Interview Tips

Interview Tips



Nothing makes a worse impression. If you can't arrive on time for the interview, what on earth would you do as an employee? If there's even the remotest chance that weather, traffic or hard-to-follow directions might be a problem, leave absurdly early just to be sure. If your car is hit by a meteor, get to a phone and request to reschedule.​

Getting to your interviewers location at 3:30pm for a 4:00pm appointment is good; presenting yourself at that time is not. It will be perceived as pressure on the interviewer – and, most likely will make it look as though you have nothing better to do. Instead, go to a nearby coffee shop or book store to pass the time. Arriving five minutes before your scheduled interview time is best.​

​Clothing and grooming matters. Dressing too casually or flamboyantly can ruin your chances. The safest choice for any interview is a tailored suit in a conservative color like navy, gray or tan. Even the executives in creative fields will respect you for knowing that a job seeker should look business-like.

​If you select your clothes right before you leave, you won't have time to press wrinkles, fix any loose buttons or scuffed shoes. On the job interview, neatness counts. Try on your wardrobe choice the night before your interview and make any necessary adjustments or repairs.

​In one study, up to 90 percent of all executives surveyed said they'd hire a non-smoker over a smoker if their qualifications were equal. Avoid it.

​It's better to stick to mineral water or club soda. You need to be alert for the interview not mellowed out.

​Avoid it.

​It isn't necessary to memorize the annual sales and profit figures, but you should know something about the company you're interviewing with and its products or services. You can research and check out company information via the Internet or at your public library.

​Some interviewers will ask, "What is your greatest weakness?" Giving a straightforward, totally honest answer is a mistake; the interviewer doesn't expect you to. It's all part of a game to see if you're naive enough to eliminate yourself from the competition: counter the question by mentioning a "positive weakness." Say, for instance, "I'm a very organized person, but you'd never know it from looking at my desk."

​Researching the company is only half of your pre-interview assignment. You have to research yourself as well. You should know your own background thoroughly. You should be prepared to answer any question about yourself and employment history without hesitation and in enough detail to satisfy the interviewer. Hesitating or being vague on certain points will destroy the effect you are trying to create.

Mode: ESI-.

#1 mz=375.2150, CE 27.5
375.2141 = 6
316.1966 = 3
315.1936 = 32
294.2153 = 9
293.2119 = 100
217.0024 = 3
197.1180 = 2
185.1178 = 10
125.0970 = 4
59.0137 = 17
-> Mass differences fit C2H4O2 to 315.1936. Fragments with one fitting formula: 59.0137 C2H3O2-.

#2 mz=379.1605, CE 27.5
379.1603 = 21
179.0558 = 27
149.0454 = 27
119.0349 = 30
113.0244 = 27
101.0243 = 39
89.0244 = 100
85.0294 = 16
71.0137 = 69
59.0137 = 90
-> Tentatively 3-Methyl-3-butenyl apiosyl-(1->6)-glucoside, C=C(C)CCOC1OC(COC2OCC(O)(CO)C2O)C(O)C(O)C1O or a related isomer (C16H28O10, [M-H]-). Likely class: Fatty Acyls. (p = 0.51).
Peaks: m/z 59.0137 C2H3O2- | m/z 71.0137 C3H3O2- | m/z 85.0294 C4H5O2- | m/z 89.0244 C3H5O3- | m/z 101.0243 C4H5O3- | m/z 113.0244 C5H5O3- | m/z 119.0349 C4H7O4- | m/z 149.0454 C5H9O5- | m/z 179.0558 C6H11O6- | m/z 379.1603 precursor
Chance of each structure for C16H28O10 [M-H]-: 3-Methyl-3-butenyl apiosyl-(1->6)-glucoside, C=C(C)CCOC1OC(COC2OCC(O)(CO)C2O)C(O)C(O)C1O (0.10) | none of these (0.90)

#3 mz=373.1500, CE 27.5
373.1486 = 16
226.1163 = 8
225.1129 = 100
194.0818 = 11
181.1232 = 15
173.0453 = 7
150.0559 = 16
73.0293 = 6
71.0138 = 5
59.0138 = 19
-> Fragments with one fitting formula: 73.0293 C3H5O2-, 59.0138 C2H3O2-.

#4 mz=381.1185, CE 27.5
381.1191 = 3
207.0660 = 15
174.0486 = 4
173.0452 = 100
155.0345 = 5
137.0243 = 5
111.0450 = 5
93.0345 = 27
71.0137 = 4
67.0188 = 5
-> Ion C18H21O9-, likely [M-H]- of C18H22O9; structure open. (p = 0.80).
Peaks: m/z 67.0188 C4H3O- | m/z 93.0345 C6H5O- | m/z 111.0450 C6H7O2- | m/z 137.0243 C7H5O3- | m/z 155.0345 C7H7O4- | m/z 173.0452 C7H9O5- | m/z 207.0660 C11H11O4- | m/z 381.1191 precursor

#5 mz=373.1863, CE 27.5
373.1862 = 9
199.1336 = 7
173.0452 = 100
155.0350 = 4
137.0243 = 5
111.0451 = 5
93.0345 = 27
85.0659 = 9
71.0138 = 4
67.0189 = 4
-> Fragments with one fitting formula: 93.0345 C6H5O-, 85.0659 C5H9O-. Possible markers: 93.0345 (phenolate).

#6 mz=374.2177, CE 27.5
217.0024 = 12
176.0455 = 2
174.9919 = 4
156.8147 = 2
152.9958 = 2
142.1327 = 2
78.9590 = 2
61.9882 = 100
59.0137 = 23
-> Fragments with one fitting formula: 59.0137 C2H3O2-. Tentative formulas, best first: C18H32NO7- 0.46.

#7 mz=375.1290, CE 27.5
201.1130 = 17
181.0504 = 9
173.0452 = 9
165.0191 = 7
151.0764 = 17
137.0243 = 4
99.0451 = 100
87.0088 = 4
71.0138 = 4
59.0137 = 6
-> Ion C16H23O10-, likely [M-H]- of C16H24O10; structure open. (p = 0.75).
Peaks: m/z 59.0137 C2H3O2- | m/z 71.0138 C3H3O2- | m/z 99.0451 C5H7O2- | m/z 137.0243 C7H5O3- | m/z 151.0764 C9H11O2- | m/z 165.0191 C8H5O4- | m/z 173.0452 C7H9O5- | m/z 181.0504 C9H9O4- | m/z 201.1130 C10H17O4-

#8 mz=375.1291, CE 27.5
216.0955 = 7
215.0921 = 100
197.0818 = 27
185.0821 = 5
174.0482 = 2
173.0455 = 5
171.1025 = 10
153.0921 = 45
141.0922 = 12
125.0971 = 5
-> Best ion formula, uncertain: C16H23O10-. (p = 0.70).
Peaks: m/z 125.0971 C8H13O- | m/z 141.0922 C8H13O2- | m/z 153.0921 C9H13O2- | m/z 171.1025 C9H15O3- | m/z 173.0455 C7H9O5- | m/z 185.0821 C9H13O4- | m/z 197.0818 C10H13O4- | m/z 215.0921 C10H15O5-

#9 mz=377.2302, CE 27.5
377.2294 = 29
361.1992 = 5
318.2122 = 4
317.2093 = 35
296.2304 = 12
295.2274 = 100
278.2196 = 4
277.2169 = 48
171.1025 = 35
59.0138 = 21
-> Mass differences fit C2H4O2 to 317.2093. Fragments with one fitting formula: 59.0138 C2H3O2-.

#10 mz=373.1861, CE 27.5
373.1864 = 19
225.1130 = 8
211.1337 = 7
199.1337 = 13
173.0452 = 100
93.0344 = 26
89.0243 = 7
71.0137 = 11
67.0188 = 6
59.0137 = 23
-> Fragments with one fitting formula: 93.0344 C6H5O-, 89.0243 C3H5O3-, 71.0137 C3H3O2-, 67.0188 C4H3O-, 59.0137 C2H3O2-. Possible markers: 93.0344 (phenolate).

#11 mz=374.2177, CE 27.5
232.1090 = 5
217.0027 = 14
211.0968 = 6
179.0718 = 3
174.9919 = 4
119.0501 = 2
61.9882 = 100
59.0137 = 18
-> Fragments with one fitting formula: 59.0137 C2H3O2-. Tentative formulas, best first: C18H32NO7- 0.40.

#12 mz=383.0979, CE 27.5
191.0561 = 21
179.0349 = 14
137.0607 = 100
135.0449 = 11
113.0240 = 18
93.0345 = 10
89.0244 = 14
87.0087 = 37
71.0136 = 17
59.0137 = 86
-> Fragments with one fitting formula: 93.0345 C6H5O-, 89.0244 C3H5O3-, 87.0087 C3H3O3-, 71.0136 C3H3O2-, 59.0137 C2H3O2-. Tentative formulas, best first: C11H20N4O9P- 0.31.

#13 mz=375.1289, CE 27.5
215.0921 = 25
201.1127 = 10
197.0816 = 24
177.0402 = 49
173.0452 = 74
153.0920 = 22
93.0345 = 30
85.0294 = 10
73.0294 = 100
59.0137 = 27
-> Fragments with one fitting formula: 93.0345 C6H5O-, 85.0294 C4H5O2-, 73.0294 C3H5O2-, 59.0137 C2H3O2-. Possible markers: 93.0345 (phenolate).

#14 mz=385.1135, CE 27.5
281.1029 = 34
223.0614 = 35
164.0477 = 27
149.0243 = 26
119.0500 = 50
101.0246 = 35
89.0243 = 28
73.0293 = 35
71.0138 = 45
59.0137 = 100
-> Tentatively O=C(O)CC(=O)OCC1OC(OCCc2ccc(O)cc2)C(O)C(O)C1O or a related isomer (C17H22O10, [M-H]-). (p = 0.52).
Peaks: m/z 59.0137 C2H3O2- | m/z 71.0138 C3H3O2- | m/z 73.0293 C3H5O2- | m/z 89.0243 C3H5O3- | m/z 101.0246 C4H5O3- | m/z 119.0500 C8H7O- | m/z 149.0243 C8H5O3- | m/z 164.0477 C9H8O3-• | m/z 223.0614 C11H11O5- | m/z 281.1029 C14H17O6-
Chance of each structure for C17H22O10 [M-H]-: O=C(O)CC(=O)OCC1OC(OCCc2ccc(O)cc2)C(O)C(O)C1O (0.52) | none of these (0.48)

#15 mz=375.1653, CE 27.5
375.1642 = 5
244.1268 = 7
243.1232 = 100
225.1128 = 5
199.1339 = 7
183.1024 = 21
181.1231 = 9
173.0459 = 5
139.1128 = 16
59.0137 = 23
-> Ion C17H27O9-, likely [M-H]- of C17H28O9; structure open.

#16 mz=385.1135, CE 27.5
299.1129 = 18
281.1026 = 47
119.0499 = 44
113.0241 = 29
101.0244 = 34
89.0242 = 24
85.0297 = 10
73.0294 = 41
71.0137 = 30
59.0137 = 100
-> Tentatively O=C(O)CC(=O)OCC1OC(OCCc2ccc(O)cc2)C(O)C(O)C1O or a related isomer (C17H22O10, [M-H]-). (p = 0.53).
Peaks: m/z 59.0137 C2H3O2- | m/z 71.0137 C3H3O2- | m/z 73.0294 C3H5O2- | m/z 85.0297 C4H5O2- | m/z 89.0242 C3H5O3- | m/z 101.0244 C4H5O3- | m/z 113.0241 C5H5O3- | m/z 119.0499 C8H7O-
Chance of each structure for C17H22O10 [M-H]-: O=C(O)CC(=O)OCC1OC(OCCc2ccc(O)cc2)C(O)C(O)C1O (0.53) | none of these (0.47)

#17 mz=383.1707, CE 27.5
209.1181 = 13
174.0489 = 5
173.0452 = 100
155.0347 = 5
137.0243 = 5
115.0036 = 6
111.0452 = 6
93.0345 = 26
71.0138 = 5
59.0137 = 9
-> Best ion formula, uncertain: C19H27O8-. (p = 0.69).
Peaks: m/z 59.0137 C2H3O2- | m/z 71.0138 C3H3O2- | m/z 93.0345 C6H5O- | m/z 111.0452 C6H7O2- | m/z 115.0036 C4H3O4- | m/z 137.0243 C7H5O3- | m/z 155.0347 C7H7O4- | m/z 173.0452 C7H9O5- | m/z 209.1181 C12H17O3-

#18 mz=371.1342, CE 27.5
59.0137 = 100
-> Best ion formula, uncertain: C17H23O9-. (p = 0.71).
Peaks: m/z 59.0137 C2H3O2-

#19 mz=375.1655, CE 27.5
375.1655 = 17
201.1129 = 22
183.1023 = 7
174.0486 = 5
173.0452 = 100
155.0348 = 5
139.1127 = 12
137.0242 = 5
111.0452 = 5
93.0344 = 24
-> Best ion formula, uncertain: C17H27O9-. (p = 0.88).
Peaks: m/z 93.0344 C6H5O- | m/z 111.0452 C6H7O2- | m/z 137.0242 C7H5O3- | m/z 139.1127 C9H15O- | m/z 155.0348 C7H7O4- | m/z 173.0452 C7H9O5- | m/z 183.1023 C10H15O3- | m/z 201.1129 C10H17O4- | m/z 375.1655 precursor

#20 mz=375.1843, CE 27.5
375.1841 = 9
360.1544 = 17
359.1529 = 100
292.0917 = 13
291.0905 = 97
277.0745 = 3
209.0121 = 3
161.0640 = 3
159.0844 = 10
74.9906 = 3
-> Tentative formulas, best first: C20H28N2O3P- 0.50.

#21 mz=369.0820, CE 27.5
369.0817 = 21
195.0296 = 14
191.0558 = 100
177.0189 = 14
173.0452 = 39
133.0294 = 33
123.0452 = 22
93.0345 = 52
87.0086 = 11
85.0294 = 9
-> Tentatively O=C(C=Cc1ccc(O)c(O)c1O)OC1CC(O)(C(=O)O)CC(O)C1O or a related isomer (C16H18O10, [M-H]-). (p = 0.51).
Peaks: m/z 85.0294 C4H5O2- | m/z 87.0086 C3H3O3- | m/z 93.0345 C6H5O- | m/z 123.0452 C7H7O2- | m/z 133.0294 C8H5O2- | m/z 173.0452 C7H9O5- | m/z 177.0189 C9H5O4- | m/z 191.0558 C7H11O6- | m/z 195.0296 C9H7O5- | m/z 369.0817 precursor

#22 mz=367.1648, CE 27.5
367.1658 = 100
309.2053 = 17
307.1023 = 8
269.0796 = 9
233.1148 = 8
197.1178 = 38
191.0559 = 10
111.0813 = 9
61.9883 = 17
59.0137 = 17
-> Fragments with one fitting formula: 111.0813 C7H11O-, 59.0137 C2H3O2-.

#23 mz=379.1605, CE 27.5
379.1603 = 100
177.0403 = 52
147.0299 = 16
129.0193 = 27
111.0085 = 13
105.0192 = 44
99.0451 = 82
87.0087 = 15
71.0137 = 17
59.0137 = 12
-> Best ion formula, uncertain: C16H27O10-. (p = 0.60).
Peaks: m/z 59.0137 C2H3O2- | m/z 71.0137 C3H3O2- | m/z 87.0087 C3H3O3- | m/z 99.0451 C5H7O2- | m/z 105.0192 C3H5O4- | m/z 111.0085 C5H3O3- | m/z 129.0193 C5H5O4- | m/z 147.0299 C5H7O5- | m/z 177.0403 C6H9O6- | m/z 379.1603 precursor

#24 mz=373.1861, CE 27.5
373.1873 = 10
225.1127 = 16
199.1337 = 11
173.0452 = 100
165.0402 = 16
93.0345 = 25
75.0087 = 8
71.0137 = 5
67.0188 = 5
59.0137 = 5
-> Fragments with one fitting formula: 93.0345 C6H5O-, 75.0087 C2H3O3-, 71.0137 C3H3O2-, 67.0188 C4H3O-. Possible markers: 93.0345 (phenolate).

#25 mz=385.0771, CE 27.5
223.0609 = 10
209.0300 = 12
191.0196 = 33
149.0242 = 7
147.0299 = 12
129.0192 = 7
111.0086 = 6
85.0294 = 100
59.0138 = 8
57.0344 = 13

​If you were the interviewer, would you hire someone who monopolized the entire interview and possibly put you on the defensive?

​On the other hand, when the interviewer asks, "What questions do you have?" saying that he/she has covered the subject so well you don't have a thing to ask about is a bad idea too. It makes you look uninterested.

​If you seem more interested in the vacation policy or the dental plan than in actual job duties, the prospective employer may develop serious concerns about your priorities. You have a right to know about the benefits package the organization offers, but chances are the person conducting the interview will bring it up on his/her own. An attractive benefits plan is a selling point for them. If it's not brought up, you can broach the subject when salary negotiations begin.

​Let the interviewer discover how wonderful you are before you tell them how much you cost. If you're pressed early in the interview for your salary expectations, it may be more clever and professional to respond with, "Yes, I have some salary thoughts, but I need to know more about what this job entails."

​Avoid being branded as a complainer. Never say anything negative about a person or company you've worked for in the past.

​Dropping the name of someone at the company you're interviewing with could be detrimental to your campaign for the open position. Announcing that you went to school with the owner's or company president's daughter could come off as elitism. Worse, the interviewer may wonder why your name hadn't come up before. If you have inside connections, ask them to bring up your interest in the open position in advance of your interview.

​When you get to the interview, you have to appear bright-eyed and eager. Mental energy is what it takes, so psych yourself up before making your entrance.

Clock watching gives the impression that you're late for a more important date. Do not over schedule yourself. When you set up your interview appointment, ask how much time you should allow.​

In 999 jobs out of 1,000, you should be prepared to work as part of a team. Never convey the message that you could single-handedly turn the company around. Instead, stress how well your talents and experience would mesh with those of others in the department or division.​

Expect the unexpected. Remain calm, even though in your mind's eye you may be fleeing for the nearest exit. It may be important to the position you're interviewing for to see how professional and unflappable you can be under fire.​